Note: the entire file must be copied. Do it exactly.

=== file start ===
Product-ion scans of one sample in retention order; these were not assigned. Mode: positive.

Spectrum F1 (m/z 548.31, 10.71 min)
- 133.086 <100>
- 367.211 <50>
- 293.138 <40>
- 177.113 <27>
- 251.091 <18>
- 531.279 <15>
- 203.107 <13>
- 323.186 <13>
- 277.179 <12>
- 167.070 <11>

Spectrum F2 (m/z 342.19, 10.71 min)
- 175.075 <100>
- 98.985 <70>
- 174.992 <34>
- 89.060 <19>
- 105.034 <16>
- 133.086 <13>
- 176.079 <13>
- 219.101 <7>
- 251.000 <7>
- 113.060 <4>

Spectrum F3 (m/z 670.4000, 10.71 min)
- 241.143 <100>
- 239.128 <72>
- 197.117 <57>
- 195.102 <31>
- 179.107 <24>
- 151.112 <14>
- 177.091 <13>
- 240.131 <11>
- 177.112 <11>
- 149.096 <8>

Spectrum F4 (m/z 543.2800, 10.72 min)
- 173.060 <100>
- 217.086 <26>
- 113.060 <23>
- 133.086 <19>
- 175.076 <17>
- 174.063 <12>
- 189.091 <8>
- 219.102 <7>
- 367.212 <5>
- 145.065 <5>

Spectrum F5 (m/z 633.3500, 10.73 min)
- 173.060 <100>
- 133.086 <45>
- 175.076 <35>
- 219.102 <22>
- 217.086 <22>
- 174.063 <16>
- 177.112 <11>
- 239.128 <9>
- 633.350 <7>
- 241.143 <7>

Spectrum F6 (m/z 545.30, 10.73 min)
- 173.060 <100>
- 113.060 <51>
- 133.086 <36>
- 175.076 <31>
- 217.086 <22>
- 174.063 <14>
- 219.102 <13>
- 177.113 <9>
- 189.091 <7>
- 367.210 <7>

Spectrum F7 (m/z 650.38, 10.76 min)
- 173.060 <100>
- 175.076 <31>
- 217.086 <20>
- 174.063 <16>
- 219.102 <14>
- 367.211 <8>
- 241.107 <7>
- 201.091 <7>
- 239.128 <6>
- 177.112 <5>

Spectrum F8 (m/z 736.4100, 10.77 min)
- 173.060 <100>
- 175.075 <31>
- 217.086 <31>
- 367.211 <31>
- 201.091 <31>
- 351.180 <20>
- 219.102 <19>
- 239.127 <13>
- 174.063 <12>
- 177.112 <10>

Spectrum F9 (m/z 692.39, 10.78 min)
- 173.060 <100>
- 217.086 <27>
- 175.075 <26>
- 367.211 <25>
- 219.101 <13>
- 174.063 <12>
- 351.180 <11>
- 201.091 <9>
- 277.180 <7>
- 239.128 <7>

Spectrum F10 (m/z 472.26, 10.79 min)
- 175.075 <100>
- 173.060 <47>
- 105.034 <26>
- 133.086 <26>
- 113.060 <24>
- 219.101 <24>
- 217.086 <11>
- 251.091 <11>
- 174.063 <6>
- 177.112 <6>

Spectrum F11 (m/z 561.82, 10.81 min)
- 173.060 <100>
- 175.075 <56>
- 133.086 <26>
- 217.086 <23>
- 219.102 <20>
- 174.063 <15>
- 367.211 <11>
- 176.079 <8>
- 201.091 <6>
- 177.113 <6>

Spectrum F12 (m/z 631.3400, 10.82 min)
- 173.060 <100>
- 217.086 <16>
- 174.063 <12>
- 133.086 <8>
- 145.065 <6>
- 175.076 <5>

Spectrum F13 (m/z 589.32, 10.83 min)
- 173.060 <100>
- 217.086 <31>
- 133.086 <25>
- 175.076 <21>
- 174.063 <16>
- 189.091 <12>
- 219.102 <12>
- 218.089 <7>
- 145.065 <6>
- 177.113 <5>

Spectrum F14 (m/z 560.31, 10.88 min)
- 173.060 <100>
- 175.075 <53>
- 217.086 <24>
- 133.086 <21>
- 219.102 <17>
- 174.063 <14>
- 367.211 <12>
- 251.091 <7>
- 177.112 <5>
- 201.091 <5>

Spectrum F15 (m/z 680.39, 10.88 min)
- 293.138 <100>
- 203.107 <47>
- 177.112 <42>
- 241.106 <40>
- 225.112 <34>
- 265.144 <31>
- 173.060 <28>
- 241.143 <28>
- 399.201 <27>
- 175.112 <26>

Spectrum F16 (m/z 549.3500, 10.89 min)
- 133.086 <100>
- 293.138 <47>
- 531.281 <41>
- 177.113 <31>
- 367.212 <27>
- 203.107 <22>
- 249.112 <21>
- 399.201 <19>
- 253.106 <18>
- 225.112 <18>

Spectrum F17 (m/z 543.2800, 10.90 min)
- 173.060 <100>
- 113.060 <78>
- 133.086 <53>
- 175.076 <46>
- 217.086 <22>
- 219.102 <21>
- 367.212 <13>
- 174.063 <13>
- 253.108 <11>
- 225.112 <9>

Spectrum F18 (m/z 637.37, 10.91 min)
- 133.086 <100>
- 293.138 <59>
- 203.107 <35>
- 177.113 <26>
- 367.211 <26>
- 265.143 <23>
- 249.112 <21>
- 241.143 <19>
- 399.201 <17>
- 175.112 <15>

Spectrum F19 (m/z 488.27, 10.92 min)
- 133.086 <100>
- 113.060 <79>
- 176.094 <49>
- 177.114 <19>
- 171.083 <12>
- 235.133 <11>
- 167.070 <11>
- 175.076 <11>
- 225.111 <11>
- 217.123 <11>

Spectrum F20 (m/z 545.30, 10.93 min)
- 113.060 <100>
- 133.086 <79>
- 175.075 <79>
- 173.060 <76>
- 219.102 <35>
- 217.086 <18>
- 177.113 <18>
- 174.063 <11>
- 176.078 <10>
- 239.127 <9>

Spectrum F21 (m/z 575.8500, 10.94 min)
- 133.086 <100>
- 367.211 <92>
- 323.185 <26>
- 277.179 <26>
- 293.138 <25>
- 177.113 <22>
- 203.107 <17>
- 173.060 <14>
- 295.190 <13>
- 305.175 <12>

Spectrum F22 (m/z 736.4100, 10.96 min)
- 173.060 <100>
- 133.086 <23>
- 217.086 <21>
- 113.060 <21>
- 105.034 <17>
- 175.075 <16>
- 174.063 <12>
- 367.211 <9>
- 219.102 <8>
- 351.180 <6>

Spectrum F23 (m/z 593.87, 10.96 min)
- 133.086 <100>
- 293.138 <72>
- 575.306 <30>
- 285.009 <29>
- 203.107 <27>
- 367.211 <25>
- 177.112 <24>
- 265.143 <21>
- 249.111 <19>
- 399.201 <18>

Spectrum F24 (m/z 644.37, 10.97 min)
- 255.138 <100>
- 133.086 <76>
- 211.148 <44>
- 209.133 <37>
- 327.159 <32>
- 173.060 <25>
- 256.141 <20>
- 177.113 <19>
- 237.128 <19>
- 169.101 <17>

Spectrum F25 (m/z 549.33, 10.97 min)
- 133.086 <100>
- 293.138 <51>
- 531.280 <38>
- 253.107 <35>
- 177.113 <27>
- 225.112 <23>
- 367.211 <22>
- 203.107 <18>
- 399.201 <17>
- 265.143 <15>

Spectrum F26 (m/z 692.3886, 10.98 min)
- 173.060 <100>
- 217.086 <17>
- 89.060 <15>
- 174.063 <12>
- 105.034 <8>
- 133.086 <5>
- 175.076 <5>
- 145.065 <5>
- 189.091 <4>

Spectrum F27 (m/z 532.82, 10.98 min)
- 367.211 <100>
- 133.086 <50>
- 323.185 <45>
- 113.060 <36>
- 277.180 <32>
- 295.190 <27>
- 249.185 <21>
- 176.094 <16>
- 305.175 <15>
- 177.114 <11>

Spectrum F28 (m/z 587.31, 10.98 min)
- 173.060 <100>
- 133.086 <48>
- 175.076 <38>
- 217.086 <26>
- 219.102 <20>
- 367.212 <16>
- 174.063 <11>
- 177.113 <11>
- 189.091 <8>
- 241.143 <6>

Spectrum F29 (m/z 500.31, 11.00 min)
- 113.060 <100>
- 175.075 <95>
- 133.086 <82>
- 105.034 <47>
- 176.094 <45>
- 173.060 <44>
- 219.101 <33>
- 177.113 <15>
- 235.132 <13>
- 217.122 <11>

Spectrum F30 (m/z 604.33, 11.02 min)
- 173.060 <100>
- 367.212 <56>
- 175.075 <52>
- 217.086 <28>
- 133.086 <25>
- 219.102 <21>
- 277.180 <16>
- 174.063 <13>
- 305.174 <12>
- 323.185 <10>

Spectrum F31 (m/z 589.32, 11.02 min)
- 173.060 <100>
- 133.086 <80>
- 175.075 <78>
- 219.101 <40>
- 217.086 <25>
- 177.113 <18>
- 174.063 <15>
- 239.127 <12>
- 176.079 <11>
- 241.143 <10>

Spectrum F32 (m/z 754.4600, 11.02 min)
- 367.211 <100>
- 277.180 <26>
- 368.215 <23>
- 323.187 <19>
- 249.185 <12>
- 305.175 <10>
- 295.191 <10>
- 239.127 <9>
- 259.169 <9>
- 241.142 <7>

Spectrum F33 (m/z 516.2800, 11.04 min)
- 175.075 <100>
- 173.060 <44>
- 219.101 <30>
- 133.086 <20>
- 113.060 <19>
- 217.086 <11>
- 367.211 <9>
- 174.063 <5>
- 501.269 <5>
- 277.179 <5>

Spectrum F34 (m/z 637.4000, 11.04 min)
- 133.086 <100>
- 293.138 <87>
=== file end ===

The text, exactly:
Product-ion scans of one sample in retention order; these were not assigned. Mode: positive.

Spectrum F1 (m/z 548.31, 10.71 min)
- 133.086 <100>
- 367.211 <50>
- 293.138 <40>
- 177.113 <27>
- 251.091 <18>
- 531.279 <15>
- 203.107 <13>
- 323.186 <13>
- 277.179 <12>
- 167.070 <11>

Spectrum F2 (m/z 342.19, 10.71 min)
- 175.075 <100>
- 98.985 <70>
- 174.992 <34>
- 89.060 <19>
- 105.034 <16>
- 133.086 <13>
- 176.079 <13>
- 219.101 <7>
- 251.000 <7>
- 113.060 <4>

Spectrum F3 (m/z 670.4000, 10.71 min)
- 241.143 <100>
- 239.128 <72>
- 197.117 <57>
- 195.102 <31>
- 179.107 <24>
- 151.112 <14>
- 177.091 <13>
- 240.131 <11>
- 177.112 <11>
- 149.096 <8>

Spectrum F4 (m/z 543.2800, 10.72 min)
- 173.060 <100>
- 217.086 <26>
- 113.060 <23>
- 133.086 <19>
- 175.076 <17>
- 174.063 <12>
- 189.091 <8>
- 219.102 <7>
- 367.212 <5>
- 145.065 <5>

Spectrum F5 (m/z 633.3500, 10.73 min)
- 173.060 <100>
- 133.086 <45>
- 175.076 <35>
- 219.102 <22>
- 217.086 <22>
- 174.063 <16>
- 177.112 <11>
- 239.128 <9>
- 633.350 <7>
- 241.143 <7>

Spectrum F6 (m/z 545.30, 10.73 min)
- 173.060 <100>
- 113.060 <51>
- 133.086 <36>
- 175.076 <31>
- 217.086 <22>
- 174.063 <14>
- 219.102 <13>
- 177.113 <9>
- 189.091 <7>
- 367.210 <7>

Spectrum F7 (m/z 650.38, 10.76 min)
- 173.060 <100>
- 175.076 <31>
- 217.086 <20>
- 174.063 <16>
- 219.102 <14>
- 367.211 <8>
- 241.107 <7>
- 201.091 <7>
- 239.128 <6>
- 177.112 <5>

Spectrum F8 (m/z 736.4100, 10.77 min)
- 173.060 <100>
- 175.075 <31>
- 217.086 <31>
- 367.211 <31>
- 201.091 <31>
- 351.180 <20>
- 219.102 <19>
- 239.127 <13>
- 174.063 <12>
- 177.112 <10>

Spectrum F9 (m/z 692.39, 10.78 min)
- 173.060 <100>
- 217.086 <27>
- 175.075 <26>
- 367.211 <25>
- 219.101 <13>
- 174.063 <12>
- 351.180 <11>
- 201.091 <9>
- 277.180 <7>
- 239.128 <7>

Spectrum F10 (m/z 472.26, 10.79 min)
- 175.075 <100>
- 173.060 <47>
- 105.034 <26>
- 133.086 <26>
- 113.060 <24>
- 219.101 <24>
- 217.086 <11>
- 251.091 <11>
- 174.063 <6>
- 177.112 <6>

Spectrum F11 (m/z 561.82, 10.81 min)
- 173.060 <100>
- 175.075 <56>
- 133.086 <26>
- 217.086 <23>
- 219.102 <20>
- 174.063 <15>
- 367.211 <11>
- 176.079 <8>
- 201.091 <6>
- 177.113 <6>

Spectrum F12 (m/z 631.3400, 10.82 min)
- 173.060 <100>
- 217.086 <16>
- 174.063 <12>
- 133.086 <8>
- 145.065 <6>
- 175.076 <5>

Spectrum F13 (m/z 589.32, 10.83 min)
- 173.060 <100>
- 217.086 <31>
- 133.086 <25>
- 175.076 <21>
- 174.063 <16>
- 189.091 <12>
- 219.102 <12>
- 218.089 <7>
- 145.065 <6>
- 177.113 <5>

Spectrum F14 (m/z 560.31, 10.88 min)
- 173.060 <100>
- 175.075 <53>
- 217.086 <24>
- 133.086 <21>
- 219.102 <17>
- 174.063 <14>
- 367.211 <12>
- 251.091 <7>
- 177.112 <5>
- 201.091 <5>

Spectrum F15 (m/z 680.39, 10.88 min)
- 293.138 <100>
- 203.107 <47>
- 177.112 <42>
- 241.106 <40>
- 225.112 <34>
- 265.144 <31>
- 173.060 <28>
- 241.143 <28>
- 399.201 <27>
- 175.112 <26>

Spectrum F16 (m/z 549.3500, 10.89 min)
- 133.086 <100>
- 293.138 <47>
- 531.281 <41>
- 177.113 <31>
- 367.212 <27>
- 203.107 <22>
- 249.112 <21>
- 399.201 <19>
- 253.106 <18>
- 225.112 <18>

Spectrum F17 (m/z 543.2800, 10.90 min)
- 173.060 <100>
- 113.060 <78>
- 133.086 <53>
- 175.076 <46>
- 217.086 <22>
- 219.102 <21>
- 367.212 <13>
- 174.063 <13>
- 253.108 <11>
- 225.112 <9>

Spectrum F18 (m/z 637.37, 10.91 min)
- 133.086 <100>
- 293.138 <59>
- 203.107 <35>
- 177.113 <26>
- 367.211 <26>
- 265.143 <23>
- 249.112 <21>
- 241.143 <19>
- 399.201 <17>
- 175.112 <15>

Spectrum F19 (m/z 488.27, 10.92 min)
- 133.086 <100>
- 113.060 <79>
- 176.094 <49>
- 177.114 <19>
- 171.083 <12>
- 235.133 <11>
- 167.070 <11>
- 175.076 <11>
- 225.111 <11>
- 217.123 <11>

Spectrum F20 (m/z 545.30, 10.93 min)
- 113.060 <100>
- 133.086 <79>
- 175.075 <79>
- 173.060 <76>
- 219.102 <35>
- 217.086 <18>
- 177.113 <18>
- 174.063 <11>
- 176.078 <10>
- 239.127 <9>

Spectrum F21 (m/z 575.8500, 10.94 min)
- 133.086 <100>
- 367.211 <92>
- 323.185 <26>
- 277.179 <26>
- 293.138 <25>
- 177.113 <22>
- 203.107 <17>
- 173.060 <14>
- 295.190 <13>
- 305.175 <12>

Spectrum F22 (m/z 736.4100, 10.96 min)
- 173.060 <100>
- 133.086 <23>
- 217.086 <21>
- 113.060 <21>
- 105.034 <17>
- 175.075 <16>
- 174.063 <12>
- 367.211 <9>
- 219.102 <8>
- 351.180 <6>

Spectrum F23 (m/z 593.87, 10.96 min)
- 133.086 <100>
- 293.138 <72>
- 575.306 <30>
- 285.009 <29>
- 203.107 <27>
- 367.211 <25>
- 177.112 <24>
- 265.143 <21>
- 249.111 <19>
- 399.201 <18>

Spectrum F24 (m/z 644.37, 10.97 min)
- 255.138 <100>
- 133.086 <76>
- 211.148 <44>
- 209.133 <37>
- 327.159 <32>
- 173.060 <25>
- 256.141 <20>
- 177.113 <19>
- 237.128 <19>
- 169.101 <17>

Spectrum F25 (m/z 549.33, 10.97 min)
- 133.086 <100>
- 293.138 <51>
- 531.280 <38>
- 253.107 <35>
- 177.113 <27>
- 225.112 <23>
- 367.211 <22>
- 203.107 <18>
- 399.201 <17>
- 265.143 <15>

Spectrum F26 (m/z 692.3886, 10.98 min)
- 173.060 <100>
- 217.086 <17>
- 89.060 <15>
- 174.063 <12>
- 105.034 <8>
- 133.086 <5>
- 175.076 <5>
- 145.065 <5>
- 189.091 <4>

Spectrum F27 (m/z 532.82, 10.98 min)
- 367.211 <100>
- 133.086 <50>
- 323.185 <45>
- 113.060 <36>
- 277.180 <32>
- 295.190 <27>
- 249.185 <21>
- 176.094 <16>
- 305.175 <15>
- 177.114 <11>

Spectrum F28 (m/z 587.31, 10.98 min)
- 173.060 <100>
- 133.086 <48>
- 175.076 <38>
- 217.086 <26>
- 219.102 <20>
- 367.212 <16>
- 174.063 <11>
- 177.113 <11>
- 189.091 <8>
- 241.143 <6>

Spectrum F29 (m/z 500.31, 11.00 min)
- 113.060 <100>
- 175.075 <95>
- 133.086 <82>
- 105.034 <47>
- 176.094 <45>
- 173.060 <44>
- 219.101 <33>
- 177.113 <15>
- 235.132 <13>
- 217.122 <11>

Spectrum F30 (m/z 604.33, 11.02 min)
- 173.060 <100>
- 367.212 <56>
- 175.075 <52>
- 217.086 <28>
- 133.086 <25>
- 219.102 <21>
- 277.180 <16>
- 174.063 <13>
- 305.174 <12>
- 323.185 <10>

Spectrum F31 (m/z 589.32, 11.02 min)
- 173.060 <100>
- 133.086 <80>
- 175.075 <78>
- 219.101 <40>
- 217.086 <25>
- 177.113 <18>
- 174.063 <15>
- 239.127 <12>
- 176.079 <11>
- 241.143 <10>

Spectrum F32 (m/z 754.4600, 11.02 min)
- 367.211 <100>
- 277.180 <26>
- 368.215 <23>
- 323.187 <19>
- 249.185 <12>
- 305.175 <10>
- 295.191 <10>
- 239.127 <9>
- 259.169 <9>
- 241.142 <7>

Spectrum F33 (m/z 516.2800, 11.04 min)
- 175.075 <100>
- 173.060 <44>
- 219.101 <30>
- 133.086 <20>
- 113.060 <19>
- 217.086 <11>
- 367.211 <9>
- 174.063 <5>
- 501.269 <5>
- 277.179 <5>

Spectrum F34 (m/z 637.4000, 11.04 min)
- 133.086 <100>
- 293.138 <87>